Filling his gas tank on Monday, Chatterbox gawked at the price and then whined about it to a motorist filling up nearby. The other fellow concluded the conversation by saying, "Jeez, if prices get much higher, I'll have to start taking the Metro," which is what Washingtonians call the local subway system.
Chatterbox was too polite to say anything, but several thoughts occurred to him at once:
- The nearest Metro stop was only five or six blocks from the gas station we were standing in;
- In all likelihood the other motorist, like Chatterbox, lived nearby;
- Chatterbox rides the subway to work every day, and doesn't consider it a sacrifice--indeed, he considers it a pleasant way to catch up on reading or to socialize with neighbors and work acquaintances;
- The Washington subway system is heavily subsidized by U.S. taxpayers, most of whom don't live in a city that has a good mass-transit system like the Metro (and almost none of whom live in Washington, D.C.). Much of the Metro system wasn't available 20 years ago, during the real energy crisis.
- Chatterbox's fellow motorist was an ungrateful twit who had no right to complain about gas prices. Indeed, the whole problem of rising gas prices will be impossible to take seriously until people feel too embarrassed to complain that they may have to start riding the subway. (Maybe we deserve a recession.)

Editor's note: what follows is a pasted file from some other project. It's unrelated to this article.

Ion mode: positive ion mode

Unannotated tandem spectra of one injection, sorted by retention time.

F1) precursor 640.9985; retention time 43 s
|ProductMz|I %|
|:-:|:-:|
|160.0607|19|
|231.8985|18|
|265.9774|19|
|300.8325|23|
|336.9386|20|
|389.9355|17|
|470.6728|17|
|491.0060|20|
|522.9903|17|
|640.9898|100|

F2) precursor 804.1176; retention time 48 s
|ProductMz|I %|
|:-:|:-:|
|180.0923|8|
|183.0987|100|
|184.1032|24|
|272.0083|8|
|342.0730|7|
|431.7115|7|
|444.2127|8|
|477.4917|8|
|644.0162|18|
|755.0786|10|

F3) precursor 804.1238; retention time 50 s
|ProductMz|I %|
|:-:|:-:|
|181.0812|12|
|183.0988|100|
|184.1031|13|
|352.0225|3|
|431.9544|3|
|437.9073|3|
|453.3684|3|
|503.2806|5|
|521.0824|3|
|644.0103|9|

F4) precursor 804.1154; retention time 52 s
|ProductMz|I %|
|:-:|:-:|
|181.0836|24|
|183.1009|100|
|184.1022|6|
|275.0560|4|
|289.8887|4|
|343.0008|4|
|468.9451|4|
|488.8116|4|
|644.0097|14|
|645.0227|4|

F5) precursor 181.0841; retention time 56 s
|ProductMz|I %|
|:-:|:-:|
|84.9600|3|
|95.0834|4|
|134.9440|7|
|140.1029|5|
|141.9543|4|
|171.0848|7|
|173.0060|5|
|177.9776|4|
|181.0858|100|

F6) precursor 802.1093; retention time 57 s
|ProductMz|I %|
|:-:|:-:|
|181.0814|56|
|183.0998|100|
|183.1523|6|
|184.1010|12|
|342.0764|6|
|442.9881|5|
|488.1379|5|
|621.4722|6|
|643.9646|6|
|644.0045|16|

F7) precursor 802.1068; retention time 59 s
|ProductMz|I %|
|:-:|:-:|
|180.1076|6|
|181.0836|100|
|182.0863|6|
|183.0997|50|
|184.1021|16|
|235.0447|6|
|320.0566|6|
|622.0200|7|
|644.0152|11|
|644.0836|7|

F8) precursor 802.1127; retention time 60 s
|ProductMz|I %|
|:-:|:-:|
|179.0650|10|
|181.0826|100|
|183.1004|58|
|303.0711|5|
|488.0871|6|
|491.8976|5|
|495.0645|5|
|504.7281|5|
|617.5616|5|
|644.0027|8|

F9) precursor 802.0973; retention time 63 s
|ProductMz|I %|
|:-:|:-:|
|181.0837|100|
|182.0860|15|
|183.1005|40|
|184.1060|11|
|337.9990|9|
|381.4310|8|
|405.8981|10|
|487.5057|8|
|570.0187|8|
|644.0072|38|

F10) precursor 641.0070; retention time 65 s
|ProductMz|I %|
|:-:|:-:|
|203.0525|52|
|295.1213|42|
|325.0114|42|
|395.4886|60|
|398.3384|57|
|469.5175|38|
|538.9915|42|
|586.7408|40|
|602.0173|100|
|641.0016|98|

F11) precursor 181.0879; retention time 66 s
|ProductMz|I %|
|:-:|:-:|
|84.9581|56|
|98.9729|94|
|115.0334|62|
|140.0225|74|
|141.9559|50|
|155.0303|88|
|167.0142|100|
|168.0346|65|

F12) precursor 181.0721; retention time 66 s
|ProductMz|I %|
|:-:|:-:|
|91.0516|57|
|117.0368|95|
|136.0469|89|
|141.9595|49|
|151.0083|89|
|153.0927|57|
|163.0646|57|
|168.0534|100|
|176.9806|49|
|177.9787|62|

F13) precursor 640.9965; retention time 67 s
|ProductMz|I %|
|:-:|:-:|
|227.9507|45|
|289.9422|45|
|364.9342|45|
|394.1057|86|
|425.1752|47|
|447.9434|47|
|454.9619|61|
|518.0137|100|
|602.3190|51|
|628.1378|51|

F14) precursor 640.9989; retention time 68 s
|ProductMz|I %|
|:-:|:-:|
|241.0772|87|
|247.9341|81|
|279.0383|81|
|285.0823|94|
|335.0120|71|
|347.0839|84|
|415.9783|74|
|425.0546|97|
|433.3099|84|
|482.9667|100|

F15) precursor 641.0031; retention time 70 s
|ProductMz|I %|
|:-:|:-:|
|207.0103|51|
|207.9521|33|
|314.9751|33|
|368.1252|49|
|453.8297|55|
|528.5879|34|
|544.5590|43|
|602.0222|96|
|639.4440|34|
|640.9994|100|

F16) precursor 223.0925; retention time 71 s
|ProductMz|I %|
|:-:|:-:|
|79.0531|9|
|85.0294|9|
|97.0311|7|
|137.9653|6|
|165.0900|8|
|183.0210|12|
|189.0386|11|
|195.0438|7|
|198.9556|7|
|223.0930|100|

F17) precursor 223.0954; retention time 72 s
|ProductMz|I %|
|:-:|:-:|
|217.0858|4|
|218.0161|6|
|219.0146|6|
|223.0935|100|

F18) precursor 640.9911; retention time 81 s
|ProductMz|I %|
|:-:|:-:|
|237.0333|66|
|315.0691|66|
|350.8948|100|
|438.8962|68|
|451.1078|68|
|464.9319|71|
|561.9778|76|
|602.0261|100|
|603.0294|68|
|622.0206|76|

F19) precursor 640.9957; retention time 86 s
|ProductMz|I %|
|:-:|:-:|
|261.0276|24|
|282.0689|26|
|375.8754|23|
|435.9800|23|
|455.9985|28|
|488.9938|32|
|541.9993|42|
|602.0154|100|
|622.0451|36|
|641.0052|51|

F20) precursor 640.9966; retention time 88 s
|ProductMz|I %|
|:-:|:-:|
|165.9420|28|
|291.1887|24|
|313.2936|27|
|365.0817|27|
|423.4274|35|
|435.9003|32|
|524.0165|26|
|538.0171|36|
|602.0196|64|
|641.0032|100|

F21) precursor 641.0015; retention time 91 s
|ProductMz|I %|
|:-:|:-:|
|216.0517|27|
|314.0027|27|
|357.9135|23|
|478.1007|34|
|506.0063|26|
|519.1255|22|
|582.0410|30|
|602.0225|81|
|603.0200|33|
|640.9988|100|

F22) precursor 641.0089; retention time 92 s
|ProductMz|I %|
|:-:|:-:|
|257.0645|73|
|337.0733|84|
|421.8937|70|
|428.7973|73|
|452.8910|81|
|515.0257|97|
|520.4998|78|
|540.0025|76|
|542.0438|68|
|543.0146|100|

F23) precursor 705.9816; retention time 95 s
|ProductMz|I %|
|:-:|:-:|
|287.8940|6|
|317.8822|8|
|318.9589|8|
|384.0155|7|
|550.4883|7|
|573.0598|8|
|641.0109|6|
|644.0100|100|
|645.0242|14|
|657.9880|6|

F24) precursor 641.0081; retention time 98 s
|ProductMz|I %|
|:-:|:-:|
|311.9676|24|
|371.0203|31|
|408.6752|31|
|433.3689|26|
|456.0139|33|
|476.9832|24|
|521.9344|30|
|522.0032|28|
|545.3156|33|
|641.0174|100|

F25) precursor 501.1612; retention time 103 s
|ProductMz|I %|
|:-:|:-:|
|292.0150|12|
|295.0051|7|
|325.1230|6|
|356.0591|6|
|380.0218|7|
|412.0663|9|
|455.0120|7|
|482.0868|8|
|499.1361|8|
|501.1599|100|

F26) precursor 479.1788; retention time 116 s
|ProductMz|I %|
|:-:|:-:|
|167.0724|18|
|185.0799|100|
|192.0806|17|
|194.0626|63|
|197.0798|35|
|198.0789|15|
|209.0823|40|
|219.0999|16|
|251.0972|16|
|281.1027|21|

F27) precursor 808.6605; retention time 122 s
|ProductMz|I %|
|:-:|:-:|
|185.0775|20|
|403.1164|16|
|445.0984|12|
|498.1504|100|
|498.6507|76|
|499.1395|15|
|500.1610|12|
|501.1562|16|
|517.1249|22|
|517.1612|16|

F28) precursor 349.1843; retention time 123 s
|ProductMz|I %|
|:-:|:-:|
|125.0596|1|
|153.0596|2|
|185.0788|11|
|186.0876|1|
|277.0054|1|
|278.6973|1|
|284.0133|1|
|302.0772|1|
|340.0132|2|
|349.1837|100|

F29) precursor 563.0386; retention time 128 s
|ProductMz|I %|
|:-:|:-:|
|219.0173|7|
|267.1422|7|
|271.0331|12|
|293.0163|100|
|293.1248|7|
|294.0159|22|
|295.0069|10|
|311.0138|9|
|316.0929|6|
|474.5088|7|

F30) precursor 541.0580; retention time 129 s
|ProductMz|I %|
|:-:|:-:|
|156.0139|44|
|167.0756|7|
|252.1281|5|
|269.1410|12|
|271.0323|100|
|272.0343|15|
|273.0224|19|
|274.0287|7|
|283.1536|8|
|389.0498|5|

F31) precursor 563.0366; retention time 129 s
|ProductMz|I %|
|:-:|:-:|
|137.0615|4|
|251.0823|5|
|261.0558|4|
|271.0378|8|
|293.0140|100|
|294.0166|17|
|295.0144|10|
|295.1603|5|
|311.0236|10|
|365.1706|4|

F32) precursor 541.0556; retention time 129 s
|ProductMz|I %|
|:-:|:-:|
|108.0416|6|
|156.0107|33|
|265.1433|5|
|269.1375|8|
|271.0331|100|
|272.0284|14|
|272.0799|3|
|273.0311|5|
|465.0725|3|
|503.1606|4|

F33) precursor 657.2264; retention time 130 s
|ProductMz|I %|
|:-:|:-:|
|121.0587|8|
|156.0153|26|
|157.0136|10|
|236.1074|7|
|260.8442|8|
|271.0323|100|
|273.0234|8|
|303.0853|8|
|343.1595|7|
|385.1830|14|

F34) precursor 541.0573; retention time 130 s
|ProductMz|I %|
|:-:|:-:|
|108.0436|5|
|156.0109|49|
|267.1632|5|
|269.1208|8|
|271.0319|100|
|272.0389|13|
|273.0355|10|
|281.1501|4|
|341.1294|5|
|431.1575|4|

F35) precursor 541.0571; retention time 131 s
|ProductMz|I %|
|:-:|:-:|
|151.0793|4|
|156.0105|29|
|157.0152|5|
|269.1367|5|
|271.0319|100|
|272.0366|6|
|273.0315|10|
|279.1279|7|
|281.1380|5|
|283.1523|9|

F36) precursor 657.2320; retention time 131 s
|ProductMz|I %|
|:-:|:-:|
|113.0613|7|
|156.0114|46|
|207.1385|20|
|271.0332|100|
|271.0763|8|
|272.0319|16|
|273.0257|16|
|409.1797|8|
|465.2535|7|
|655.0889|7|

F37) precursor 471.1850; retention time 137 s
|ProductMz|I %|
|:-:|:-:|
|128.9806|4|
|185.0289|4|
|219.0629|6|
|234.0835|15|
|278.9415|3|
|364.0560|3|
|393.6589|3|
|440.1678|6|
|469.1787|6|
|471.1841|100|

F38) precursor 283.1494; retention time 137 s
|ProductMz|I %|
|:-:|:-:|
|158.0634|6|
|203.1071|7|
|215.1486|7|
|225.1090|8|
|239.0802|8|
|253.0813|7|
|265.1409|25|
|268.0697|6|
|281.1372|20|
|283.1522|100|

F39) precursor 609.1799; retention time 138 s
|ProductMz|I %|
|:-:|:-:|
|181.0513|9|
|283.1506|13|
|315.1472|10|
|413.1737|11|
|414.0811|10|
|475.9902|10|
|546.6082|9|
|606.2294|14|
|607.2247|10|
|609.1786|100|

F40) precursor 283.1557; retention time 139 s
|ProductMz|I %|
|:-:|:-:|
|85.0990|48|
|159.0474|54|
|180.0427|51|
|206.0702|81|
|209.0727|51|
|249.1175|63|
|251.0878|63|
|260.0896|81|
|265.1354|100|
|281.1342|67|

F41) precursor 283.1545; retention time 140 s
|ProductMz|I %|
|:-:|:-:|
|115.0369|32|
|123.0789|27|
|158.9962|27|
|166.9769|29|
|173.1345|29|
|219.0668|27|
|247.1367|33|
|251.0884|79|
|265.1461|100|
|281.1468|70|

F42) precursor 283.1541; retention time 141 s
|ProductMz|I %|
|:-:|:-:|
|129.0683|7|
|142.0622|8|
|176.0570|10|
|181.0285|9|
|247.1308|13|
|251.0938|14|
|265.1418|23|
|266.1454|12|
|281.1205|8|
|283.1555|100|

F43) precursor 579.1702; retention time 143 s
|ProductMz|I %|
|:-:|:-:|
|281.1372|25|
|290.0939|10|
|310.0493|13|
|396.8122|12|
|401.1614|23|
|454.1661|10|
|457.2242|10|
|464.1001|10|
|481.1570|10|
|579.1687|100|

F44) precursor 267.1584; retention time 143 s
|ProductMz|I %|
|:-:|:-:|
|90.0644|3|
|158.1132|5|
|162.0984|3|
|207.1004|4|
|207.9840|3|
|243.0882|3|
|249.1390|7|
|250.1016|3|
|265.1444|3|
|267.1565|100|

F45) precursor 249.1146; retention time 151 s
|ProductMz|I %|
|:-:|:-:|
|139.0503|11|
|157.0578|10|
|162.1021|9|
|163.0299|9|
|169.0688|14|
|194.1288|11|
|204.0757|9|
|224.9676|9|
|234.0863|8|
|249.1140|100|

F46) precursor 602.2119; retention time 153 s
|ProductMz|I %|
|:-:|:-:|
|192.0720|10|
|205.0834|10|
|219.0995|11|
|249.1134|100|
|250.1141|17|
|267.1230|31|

Click here to read Ted Rose's Slate "Explainer" column on why, in the great scheme of things, gas prices aren't all that high right now.
Do you have a scene from the gas-price spike that you'd like to share with Chatterbox? If so, write him at firstname.lastname@example.org. As the foregoing example demonstrates, babyish complaints such as "It costs too much to fill up my gas-guzzling SUV" risk being subjected to ridicule.